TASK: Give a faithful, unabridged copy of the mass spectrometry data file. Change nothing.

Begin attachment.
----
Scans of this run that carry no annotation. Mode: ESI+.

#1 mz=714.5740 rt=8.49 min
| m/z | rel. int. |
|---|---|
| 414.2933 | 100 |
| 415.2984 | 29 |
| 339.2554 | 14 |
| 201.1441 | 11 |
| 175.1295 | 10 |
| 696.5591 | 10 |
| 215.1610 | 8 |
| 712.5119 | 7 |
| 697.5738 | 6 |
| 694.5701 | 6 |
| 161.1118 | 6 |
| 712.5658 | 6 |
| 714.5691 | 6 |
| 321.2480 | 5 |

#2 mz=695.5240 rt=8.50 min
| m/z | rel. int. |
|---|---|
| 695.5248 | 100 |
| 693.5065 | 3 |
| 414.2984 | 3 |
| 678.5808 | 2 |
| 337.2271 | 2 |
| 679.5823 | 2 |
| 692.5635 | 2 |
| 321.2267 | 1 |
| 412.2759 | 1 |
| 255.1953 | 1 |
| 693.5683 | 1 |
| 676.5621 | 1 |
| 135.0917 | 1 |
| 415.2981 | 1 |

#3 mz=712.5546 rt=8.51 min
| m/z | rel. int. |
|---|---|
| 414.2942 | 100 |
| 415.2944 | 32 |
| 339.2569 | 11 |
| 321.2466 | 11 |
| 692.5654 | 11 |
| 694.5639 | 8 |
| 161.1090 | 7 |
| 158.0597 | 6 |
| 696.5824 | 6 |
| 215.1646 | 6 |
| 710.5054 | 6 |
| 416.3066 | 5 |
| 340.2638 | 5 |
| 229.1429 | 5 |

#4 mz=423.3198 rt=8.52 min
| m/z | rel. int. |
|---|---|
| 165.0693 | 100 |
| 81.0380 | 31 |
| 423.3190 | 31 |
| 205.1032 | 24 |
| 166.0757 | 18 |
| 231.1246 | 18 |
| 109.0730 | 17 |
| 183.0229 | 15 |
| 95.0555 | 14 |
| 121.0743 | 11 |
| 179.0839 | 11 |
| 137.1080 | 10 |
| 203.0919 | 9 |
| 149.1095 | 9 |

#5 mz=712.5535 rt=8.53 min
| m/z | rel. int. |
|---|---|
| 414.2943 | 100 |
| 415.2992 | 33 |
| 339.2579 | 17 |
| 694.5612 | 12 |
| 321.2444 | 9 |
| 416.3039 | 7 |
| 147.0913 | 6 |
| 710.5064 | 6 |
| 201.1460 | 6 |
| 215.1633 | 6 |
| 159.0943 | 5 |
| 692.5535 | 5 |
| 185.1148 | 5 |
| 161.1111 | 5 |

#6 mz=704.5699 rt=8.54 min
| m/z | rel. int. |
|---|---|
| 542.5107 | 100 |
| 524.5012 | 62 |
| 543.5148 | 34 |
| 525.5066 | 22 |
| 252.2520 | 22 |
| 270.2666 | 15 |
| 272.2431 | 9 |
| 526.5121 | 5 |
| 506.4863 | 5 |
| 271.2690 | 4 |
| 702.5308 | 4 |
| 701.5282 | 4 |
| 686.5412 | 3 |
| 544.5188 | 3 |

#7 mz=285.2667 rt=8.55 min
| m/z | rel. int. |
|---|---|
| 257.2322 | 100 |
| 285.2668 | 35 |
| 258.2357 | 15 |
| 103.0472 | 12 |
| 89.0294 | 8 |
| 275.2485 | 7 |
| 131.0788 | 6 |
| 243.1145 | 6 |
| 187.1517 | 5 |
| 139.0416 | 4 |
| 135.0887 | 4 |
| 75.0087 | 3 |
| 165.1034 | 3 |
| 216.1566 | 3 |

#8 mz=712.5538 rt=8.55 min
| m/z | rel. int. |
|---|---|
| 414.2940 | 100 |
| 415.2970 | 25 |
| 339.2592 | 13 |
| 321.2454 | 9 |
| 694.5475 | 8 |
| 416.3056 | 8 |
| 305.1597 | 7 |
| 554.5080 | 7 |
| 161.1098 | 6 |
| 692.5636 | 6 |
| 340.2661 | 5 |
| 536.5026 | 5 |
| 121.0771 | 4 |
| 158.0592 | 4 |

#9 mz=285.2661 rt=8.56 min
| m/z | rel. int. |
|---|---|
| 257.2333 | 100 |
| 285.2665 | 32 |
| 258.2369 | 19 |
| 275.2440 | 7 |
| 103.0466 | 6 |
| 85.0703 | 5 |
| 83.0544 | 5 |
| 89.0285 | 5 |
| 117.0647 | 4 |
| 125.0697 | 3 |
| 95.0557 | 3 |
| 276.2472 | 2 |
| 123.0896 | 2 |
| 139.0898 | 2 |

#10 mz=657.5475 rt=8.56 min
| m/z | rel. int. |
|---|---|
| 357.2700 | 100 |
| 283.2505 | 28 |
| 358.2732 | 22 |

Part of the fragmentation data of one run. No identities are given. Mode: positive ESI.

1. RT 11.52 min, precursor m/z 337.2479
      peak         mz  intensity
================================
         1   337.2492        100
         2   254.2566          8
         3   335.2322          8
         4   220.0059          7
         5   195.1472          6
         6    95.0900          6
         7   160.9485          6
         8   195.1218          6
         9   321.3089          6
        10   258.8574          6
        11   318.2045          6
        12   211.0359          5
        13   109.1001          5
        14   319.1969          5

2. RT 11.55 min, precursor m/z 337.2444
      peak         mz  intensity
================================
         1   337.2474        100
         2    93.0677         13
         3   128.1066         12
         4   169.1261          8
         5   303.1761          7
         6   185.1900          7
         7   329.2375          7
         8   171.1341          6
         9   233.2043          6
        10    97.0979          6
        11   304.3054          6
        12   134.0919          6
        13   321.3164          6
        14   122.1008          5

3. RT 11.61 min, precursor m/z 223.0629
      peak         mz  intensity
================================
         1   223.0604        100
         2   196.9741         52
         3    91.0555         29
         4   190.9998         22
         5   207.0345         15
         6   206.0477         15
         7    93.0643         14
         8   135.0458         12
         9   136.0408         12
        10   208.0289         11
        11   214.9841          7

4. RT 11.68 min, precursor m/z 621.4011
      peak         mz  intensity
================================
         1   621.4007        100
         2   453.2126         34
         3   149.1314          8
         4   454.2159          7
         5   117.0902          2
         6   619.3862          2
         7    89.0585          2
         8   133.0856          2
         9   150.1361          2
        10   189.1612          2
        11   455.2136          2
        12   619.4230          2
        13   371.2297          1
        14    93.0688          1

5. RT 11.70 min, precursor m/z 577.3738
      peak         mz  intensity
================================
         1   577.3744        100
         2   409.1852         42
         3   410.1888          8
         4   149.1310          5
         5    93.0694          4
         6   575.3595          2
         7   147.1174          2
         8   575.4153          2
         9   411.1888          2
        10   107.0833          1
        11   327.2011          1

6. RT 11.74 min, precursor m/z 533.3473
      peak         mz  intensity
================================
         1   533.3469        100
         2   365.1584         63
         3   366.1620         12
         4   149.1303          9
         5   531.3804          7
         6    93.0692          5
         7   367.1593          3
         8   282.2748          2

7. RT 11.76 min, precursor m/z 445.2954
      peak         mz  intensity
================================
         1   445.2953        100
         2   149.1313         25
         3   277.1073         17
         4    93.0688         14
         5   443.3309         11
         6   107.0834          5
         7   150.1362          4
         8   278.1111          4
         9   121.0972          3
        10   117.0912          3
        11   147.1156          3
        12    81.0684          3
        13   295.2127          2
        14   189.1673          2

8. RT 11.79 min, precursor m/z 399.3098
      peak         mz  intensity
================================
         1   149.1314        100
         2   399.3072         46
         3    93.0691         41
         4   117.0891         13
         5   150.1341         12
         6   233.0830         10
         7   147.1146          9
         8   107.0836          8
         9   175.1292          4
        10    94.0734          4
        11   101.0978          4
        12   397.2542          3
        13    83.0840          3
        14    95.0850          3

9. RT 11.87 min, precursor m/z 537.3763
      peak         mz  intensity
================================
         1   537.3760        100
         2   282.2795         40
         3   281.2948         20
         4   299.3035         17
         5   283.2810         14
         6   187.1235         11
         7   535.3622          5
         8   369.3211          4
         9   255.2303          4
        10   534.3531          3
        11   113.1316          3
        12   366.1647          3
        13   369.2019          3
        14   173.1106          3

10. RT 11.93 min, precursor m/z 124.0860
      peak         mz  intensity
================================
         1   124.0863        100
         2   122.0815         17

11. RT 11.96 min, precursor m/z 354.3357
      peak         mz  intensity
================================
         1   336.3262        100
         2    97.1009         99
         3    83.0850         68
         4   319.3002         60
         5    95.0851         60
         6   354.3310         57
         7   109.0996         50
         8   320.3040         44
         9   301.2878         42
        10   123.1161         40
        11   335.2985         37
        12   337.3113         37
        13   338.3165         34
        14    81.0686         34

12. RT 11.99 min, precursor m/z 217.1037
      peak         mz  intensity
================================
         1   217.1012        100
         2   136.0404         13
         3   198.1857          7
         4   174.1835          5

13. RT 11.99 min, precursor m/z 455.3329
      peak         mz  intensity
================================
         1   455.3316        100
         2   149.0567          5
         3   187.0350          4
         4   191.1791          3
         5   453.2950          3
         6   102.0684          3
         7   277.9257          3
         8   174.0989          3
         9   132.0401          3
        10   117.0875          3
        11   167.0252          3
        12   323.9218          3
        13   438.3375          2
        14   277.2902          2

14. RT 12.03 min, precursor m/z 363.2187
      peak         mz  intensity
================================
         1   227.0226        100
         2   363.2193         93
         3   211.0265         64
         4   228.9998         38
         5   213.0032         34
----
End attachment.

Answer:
Scans of this run that carry no annotation. Mode: ESI+.

#1 mz=714.5740 rt=8.49 min
| m/z | rel. int. |
|---|---|
| 414.2933 | 100 |
| 415.2984 | 29 |
| 339.2554 | 14 |
| 201.1441 | 11 |
| 175.1295 | 10 |
| 696.5591 | 10 |
| 215.1610 | 8 |
| 712.5119 | 7 |
| 697.5738 | 6 |
| 694.5701 | 6 |
| 161.1118 | 6 |
| 712.5658 | 6 |
| 714.5691 | 6 |
| 321.2480 | 5 |

#2 mz=695.5240 rt=8.50 min
| m/z | rel. int. |
|---|---|
| 695.5248 | 100 |
| 693.5065 | 3 |
| 414.2984 | 3 |
| 678.5808 | 2 |
| 337.2271 | 2 |
| 679.5823 | 2 |
| 692.5635 | 2 |
| 321.2267 | 1 |
| 412.2759 | 1 |
| 255.1953 | 1 |
| 693.5683 | 1 |
| 676.5621 | 1 |
| 135.0917 | 1 |
| 415.2981 | 1 |

#3 mz=712.5546 rt=8.51 min
| m/z | rel. int. |
|---|---|
| 414.2942 | 100 |
| 415.2944 | 32 |
| 339.2569 | 11 |
| 321.2466 | 11 |
| 692.5654 | 11 |
| 694.5639 | 8 |
| 161.1090 | 7 |
| 158.0597 | 6 |
| 696.5824 | 6 |
| 215.1646 | 6 |
| 710.5054 | 6 |
| 416.3066 | 5 |
| 340.2638 | 5 |
| 229.1429 | 5 |

#4 mz=423.3198 rt=8.52 min
| m/z | rel. int. |
|---|---|
| 165.0693 | 100 |
| 81.0380 | 31 |
| 423.3190 | 31 |
| 205.1032 | 24 |
| 166.0757 | 18 |
| 231.1246 | 18 |
| 109.0730 | 17 |
| 183.0229 | 15 |
| 95.0555 | 14 |
| 121.0743 | 11 |
| 179.0839 | 11 |
| 137.1080 | 10 |
| 203.0919 | 9 |
| 149.1095 | 9 |

#5 mz=712.5535 rt=8.53 min
| m/z | rel. int. |
|---|---|
| 414.2943 | 100 |
| 415.2992 | 33 |
| 339.2579 | 17 |
| 694.5612 | 12 |
| 321.2444 | 9 |
| 416.3039 | 7 |
| 147.0913 | 6 |
| 710.5064 | 6 |
| 201.1460 | 6 |
| 215.1633 | 6 |
| 159.0943 | 5 |
| 692.5535 | 5 |
| 185.1148 | 5 |
| 161.1111 | 5 |

#6 mz=704.5699 rt=8.54 min
| m/z | rel. int. |
|---|---|
| 542.5107 | 100 |
| 524.5012 | 62 |
| 543.5148 | 34 |
| 525.5066 | 22 |
| 252.2520 | 22 |
| 270.2666 | 15 |
| 272.2431 | 9 |
| 526.5121 | 5 |
| 506.4863 | 5 |
| 271.2690 | 4 |
| 702.5308 | 4 |
| 701.5282 | 4 |
| 686.5412 | 3 |
| 544.5188 | 3 |

#7 mz=285.2667 rt=8.55 min
| m/z | rel. int. |
|---|---|
| 257.2322 | 100 |
| 285.2668 | 35 |
| 258.2357 | 15 |
| 103.0472 | 12 |
| 89.0294 | 8 |
| 275.2485 | 7 |
| 131.0788 | 6 |
| 243.1145 | 6 |
| 187.1517 | 5 |
| 139.0416 | 4 |
| 135.0887 | 4 |
| 75.0087 | 3 |
| 165.1034 | 3 |
| 216.1566 | 3 |

#8 mz=712.5538 rt=8.55 min
| m/z | rel. int. |
|---|---|
| 414.2940 | 100 |
| 415.2970 | 25 |
| 339.2592 | 13 |
| 321.2454 | 9 |
| 694.5475 | 8 |
| 416.3056 | 8 |
| 305.1597 | 7 |
| 554.5080 | 7 |
| 161.1098 | 6 |
| 692.5636 | 6 |
| 340.2661 | 5 |
| 536.5026 | 5 |
| 121.0771 | 4 |
| 158.0592 | 4 |

#9 mz=285.2661 rt=8.56 min
| m/z | rel. int. |
|---|---|
| 257.2333 | 100 |
| 285.2665 | 32 |
| 258.2369 | 19 |
| 275.2440 | 7 |
| 103.0466 | 6 |
| 85.0703 | 5 |
| 83.0544 | 5 |
| 89.0285 | 5 |
| 117.0647 | 4 |
| 125.0697 | 3 |
| 95.0557 | 3 |
| 276.2472 | 2 |
| 123.0896 | 2 |
| 139.0898 | 2 |

#10 mz=657.5475 rt=8.56 min
| m/z | rel. int. |
|---|---|
| 357.2700 | 100 |
| 283.2505 | 28 |
| 358.2732 | 22 |

Part of the fragmentation data of one run. No identities are given. Mode: positive ESI.

1. RT 11.52 min, precursor m/z 337.2479
      peak         mz  intensity
================================
         1   337.2492        100
         2   254.2566          8
         3   335.2322          8
         4   220.0059          7
         5   195.1472          6
         6    95.0900          6
         7   160.9485          6
         8   195.1218          6
         9   321.3089          6
        10   258.8574          6
        11   318.2045          6
        12   211.0359          5
        13   109.1001          5
        14   319.1969          5

2. RT 11.55 min, precursor m/z 337.2444
      peak         mz  intensity
================================
         1   337.2474        100
         2    93.0677         13
         3   128.1066         12
         4   169.1261          8
         5   303.1761          7
         6   185.1900          7
         7   329.2375          7
         8   171.1341          6
         9   233.2043          6
        10    97.0979          6
        11   304.3054          6
        12   134.0919          6
        13   321.3164          6
        14   122.1008          5

3. RT 11.61 min, precursor m/z 223.0629
      peak         mz  intensity
================================
         1   223.0604        100
         2   196.9741         52
         3    91.0555         29
         4   190.9998         22
         5   207.0345         15
         6   206.0477         15
         7    93.0643         14
         8   135.0458         12
         9   136.0408         12
        10   208.0289         11
        11   214.9841          7

4. RT 11.68 min, precursor m/z 621.4011
      peak         mz  intensity
================================
         1   621.4007        100
         2   453.2126         34
         3   149.1314          8
         4   454.2159          7
         5   117.0902          2
         6   619.3862          2
         7    89.0585          2
         8   133.0856          2
         9   150.1361          2
        10   189.1612          2
        11   455.2136          2
        12   619.4230          2
        13   371.2297          1
        14    93.0688          1

5. RT 11.70 min, precursor m/z 577.3738
      peak         mz  intensity
================================
         1   577.3744        100
         2   409.1852         42
         3   410.1888          8
         4   149.1310          5
         5    93.0694          4
         6   575.3595          2
         7   147.1174          2
         8   575.4153          2
         9   411.1888          2
        10   107.0833          1
        11   327.2011          1

6. RT 11.74 min, precursor m/z 533.3473
      peak         mz  intensity
================================
         1   533.3469        100
         2   365.1584         63
         3   366.1620         12
         4   149.1303          9
         5   531.3804          7
         6    93.0692          5
         7   367.1593          3
         8   282.2748          2

7. RT 11.76 min, precursor m/z 445.2954
      peak         mz  intensity
================================
         1   445.2953        100
         2   149.1313         25
         3   277.1073         17
         4    93.0688         14
         5   443.3309         11
         6   107.0834          5
         7   150.1362          4
         8   278.1111          4
         9   121.0972          3
        10   117.0912          3
        11   147.1156          3
        12    81.0684          3
        13   295.2127          2
        14   189.1673          2

8. RT 11.79 min, precursor m/z 399.3098
      peak         mz  intensity
================================
         1   149.1314        100
         2   399.3072         46
         3    93.0691         41
         4   117.0891         13
         5   150.1341         12
         6   233.0830         10
         7   147.1146          9
         8   107.0836          8
         9   175.1292          4
        10    94.0734          4
        11   101.0978          4
        12   397.2542          3
        13    83.0840          3
        14    95.0850          3

9. RT 11.87 min, precursor m/z 537.3763
      peak         mz  intensity
================================
         1   537.3760        100
         2   282.2795         40
         3   281.2948         20
         4   299.3035         17
         5   283.2810         14
         6   187.1235         11
         7   535.3622          5
         8   369.3211          4
         9   255.2303          4
        10   534.3531          3
        11   113.1316          3
        12   366.1647          3
        13   369.2019          3
        14   173.1106          3

10. RT 11.93 min, precursor m/z 124.0860
      peak         mz  intensity
================================
         1   124.0863        100
         2   122.0815         17

11. RT 11.96 min, precursor m/z 354.3357
      peak         mz  intensity
================================
         1   336.3262        100
         2    97.1009         99
         3    83.0850         68
         4   319.3002         60
         5    95.0851         60
         6   354.3310         57
         7   109.0996         50
         8   320.3040         44
         9   301.2878         42
        10   123.1161         40
        11   335.2985         37
        12   337.3113         37
        13   338.3165         34
        14    81.0686         34

12. RT 11.99 min, precursor m/z 217.1037
      peak         mz  intensity
================================
         1   217.1012        100
         2   136.0404         13
         3   198.1857          7
         4   174.1835          5

13. RT 11.99 min, precursor m/z 455.3329
      peak         mz  intensity
================================
         1   455.3316        100
         2   149.0567          5
         3   187.0350          4
         4   191.1791          3
         5   453.2950          3
         6   102.0684          3
         7   277.9257          3
         8   174.0989          3
         9   132.0401          3
        10   117.0875          3
        11   167.0252          3
        12   323.9218          3
        13   438.3375          2
        14   277.2902          2

14. RT 12.03 min, precursor m/z 363.2187
      peak         mz  intensity
================================
         1   227.0226        100
         2   363.2193         93
         3   211.0265         64
         4   228.9998         38
         5   213.0032         34